Providing a Human Link to Government
The author of the opinion-page article ``Something to Vote For: Real Representation,'' Nov. 7, recommends a system that would polarize political discourse, make government less responsive, and weaken the link between people and government.
The author states that the ``simple genius'' of proportional representation allows representatives to represent people who think alike rather than those who live together. This is a recipe for extremism. Under the present single-district seat system, all citizens know exactly who represents them. A single district is small enough for representatives to visit most of the communities they represent and see and hear about the effects of their work. Representatives selected under a system of proportional representation would be chosen at large from states as a whole. Most states are too large for representatives to get to know their constituents. The connection between people and their government would be weakened, not strengthened.
The author's belief that representatives represent only those who voted for them is absurd. His categorization of votes for defeated political candidates as wasted ignores citizens' political participation other than voting and assumes neither citizens nor representatives change their minds between elections.
Some political scientists, such as the author, favor systems of proportional representation because such systems make it easier for them to reduce unquantifiable political behavior to single causes. However, the purpose of representative government is to provide for the general welfare, not to establish the supremacy of one or the other political argument. The current single-district seat system helps dampen political extremism by diffusing political power, forcing compromise, and providing voters a human link to government. Steve G. Capps, Leavenworth, Kan.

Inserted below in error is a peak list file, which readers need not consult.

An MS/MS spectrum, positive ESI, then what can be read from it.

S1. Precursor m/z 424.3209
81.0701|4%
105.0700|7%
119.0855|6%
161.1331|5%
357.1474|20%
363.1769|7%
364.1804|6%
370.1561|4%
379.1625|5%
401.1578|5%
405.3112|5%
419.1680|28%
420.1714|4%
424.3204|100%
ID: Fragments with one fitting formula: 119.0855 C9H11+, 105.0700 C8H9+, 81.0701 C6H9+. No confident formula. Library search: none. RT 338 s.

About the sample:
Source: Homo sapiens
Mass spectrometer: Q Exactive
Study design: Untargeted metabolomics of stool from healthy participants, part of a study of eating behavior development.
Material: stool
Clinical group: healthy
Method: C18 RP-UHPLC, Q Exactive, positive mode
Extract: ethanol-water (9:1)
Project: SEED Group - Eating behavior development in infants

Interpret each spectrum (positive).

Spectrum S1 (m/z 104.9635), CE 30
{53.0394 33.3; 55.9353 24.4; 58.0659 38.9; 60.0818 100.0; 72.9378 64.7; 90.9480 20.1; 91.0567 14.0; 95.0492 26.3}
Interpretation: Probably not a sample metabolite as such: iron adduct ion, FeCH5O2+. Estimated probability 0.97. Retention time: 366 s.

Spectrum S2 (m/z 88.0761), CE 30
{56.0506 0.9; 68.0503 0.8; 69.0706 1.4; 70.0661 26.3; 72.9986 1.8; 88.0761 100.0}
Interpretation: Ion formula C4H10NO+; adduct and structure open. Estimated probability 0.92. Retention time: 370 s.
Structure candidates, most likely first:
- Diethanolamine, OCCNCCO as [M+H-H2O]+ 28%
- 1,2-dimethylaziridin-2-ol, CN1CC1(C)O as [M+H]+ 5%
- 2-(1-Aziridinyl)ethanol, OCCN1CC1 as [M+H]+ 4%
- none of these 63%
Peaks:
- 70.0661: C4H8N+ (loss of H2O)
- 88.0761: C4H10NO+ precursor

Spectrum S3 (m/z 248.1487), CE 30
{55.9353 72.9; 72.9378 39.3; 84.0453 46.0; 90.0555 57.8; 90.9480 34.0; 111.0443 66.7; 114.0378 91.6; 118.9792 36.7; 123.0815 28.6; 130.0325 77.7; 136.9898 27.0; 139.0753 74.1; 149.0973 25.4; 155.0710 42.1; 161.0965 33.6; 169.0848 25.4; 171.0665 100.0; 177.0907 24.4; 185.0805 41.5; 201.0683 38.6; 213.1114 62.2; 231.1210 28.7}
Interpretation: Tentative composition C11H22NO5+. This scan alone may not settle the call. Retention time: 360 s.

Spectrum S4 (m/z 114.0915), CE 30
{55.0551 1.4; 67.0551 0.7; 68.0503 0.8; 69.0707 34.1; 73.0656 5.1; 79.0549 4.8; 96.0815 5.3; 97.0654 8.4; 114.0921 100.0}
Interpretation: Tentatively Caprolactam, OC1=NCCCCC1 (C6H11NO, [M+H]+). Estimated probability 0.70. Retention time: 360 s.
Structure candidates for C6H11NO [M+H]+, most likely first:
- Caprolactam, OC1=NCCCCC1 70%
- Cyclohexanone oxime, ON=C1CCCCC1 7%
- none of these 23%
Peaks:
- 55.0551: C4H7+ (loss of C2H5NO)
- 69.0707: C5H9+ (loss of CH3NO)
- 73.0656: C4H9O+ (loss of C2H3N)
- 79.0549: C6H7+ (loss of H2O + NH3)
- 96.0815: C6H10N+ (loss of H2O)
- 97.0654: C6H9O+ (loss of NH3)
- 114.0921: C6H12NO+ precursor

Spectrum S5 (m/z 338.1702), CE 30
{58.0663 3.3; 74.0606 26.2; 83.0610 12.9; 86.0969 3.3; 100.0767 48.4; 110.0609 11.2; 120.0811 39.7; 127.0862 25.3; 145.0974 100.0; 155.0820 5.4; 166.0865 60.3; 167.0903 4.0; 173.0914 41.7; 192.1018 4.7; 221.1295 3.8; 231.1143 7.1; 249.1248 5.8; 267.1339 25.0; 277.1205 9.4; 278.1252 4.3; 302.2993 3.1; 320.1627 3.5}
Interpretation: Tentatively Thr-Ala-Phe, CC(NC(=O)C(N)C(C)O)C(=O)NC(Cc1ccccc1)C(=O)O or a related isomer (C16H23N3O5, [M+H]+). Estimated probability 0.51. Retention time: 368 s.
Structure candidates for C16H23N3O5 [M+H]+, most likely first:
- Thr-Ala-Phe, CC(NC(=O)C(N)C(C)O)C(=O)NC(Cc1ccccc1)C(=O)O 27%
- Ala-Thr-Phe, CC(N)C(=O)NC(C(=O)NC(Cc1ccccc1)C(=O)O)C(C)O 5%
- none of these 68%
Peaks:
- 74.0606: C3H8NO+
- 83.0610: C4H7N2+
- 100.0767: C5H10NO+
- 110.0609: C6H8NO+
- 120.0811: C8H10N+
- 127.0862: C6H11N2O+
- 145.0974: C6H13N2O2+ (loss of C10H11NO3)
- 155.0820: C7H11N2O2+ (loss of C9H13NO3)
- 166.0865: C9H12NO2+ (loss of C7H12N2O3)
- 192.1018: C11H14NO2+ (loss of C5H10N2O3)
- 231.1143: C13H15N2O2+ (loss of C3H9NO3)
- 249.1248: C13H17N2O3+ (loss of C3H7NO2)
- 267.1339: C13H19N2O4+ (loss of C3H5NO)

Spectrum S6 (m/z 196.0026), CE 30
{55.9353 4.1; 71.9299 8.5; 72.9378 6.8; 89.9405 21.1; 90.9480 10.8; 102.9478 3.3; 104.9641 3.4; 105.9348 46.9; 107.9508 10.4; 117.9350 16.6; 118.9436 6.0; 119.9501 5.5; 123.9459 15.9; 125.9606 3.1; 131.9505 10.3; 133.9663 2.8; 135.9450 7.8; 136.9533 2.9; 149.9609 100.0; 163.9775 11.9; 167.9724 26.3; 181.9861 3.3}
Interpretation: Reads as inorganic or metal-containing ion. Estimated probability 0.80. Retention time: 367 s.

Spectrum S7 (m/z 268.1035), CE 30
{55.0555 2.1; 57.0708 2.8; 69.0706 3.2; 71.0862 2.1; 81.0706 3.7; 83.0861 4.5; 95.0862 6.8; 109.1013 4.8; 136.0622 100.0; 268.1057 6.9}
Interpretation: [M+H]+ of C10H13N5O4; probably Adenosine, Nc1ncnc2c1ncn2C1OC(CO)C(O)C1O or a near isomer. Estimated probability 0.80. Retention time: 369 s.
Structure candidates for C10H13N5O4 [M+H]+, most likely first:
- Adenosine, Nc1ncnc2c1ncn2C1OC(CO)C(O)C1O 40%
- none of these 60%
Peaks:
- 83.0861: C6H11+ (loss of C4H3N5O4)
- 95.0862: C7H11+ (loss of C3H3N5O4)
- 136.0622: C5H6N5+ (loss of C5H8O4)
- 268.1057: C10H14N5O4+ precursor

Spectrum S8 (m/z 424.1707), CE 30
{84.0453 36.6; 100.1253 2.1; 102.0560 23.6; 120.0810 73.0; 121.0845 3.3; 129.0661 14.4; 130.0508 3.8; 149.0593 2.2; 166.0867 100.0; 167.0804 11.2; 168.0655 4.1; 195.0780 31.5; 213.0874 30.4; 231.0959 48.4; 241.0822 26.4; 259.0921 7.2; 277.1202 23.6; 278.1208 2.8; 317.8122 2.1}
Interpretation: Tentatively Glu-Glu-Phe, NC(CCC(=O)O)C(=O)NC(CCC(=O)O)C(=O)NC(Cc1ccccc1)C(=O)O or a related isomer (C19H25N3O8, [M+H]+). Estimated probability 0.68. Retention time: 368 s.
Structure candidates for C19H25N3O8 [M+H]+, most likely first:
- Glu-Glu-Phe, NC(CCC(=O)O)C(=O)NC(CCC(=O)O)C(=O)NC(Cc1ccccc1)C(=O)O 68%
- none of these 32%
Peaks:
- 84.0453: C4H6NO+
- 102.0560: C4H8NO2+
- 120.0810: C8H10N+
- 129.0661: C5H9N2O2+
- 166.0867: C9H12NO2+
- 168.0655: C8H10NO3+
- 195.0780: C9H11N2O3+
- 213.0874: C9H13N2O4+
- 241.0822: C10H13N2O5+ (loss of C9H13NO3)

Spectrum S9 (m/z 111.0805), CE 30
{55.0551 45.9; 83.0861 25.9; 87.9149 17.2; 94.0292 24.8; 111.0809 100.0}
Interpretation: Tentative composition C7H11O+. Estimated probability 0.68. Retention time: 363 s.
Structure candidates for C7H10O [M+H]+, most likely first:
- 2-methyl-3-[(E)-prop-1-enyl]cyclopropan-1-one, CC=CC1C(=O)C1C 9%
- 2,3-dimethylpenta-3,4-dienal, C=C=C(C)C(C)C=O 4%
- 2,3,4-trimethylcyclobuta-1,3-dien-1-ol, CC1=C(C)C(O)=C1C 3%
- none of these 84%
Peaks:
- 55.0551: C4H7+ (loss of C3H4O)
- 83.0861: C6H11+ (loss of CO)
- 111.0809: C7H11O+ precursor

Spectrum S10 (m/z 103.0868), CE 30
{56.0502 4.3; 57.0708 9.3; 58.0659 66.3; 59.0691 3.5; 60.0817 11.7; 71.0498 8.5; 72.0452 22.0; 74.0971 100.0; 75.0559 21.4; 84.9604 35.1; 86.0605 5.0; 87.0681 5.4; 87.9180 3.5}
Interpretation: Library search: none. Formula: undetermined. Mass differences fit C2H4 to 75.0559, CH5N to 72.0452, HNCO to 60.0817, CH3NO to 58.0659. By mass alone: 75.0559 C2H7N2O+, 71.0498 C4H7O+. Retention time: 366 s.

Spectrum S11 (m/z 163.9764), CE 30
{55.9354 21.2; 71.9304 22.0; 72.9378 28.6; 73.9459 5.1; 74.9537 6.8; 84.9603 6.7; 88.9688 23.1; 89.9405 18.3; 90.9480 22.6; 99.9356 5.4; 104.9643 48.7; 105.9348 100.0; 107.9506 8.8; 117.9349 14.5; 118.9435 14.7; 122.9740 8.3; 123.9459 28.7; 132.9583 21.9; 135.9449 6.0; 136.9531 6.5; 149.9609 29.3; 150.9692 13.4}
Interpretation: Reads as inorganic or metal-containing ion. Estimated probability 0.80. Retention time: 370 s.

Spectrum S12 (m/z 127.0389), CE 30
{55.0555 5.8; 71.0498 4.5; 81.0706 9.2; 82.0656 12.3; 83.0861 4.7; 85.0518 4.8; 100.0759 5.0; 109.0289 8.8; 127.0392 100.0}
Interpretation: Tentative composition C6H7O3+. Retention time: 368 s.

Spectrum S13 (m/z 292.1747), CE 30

Problems remain in Indonesia
The column ``Indonesia Then and Now: a Passion for Freedom Remains,'' Nov. 17, is both a naive and partisan account of Indonesia's recent history.
True, President Suharto took power and stabilized the country amid growing anarchy. What the author neglects, however, is that Suharto replaced an emerging leftist dictatorship with an equally tyrannical regime, with the active backing of the CIA.
Under Suharto, as many as 500,000 Communist Party members, suspected leftists, and purported sympathizers were killed. Even today, human rights violations persist in East Timor, Sumatra, and other regions. Indonesia has made considerable progress in some areas. But to suggest that ``much has changed for the better,'' since Suharto's usurpation of power is, at best, dubious. Michael L. Lyster, Fullerton, Calif.
Leave US troops out of Bosnia
After reading the opinion-page article ``Doing What's Right in Bosnia,'' Nov. 10, I felt compelled to correct the faulty belief that aiding the Bosnian Muslims is the ``right thing to do.'' Ethnic tension between Muslims and Serbs in the Balkans has occurred since Suleyman the Magnificent ruled (1600s). So why now push for military intervention? The only ``wise'' thing to do is contain the war to let both sides release some of that ``ethnic tension.''
As for war crimes, all wars are horrendous, for both sides. And anyone who feels strongly enough about this is free to enlist on the ``Good Muslim'' side and fight the ``Evil Serbs'' themselves. But to suggest using US troops to fight on any side in Bosnia is preposterous. Unlike war with Iraq, Bosnia is not a playground for the Air Force and would cost too many lives, as it already has. Not one US soldier's life is worth it. Increasing war in order to stop it is not very wise at all - war is a crime. Tomas Andres Perez, Austin, Texas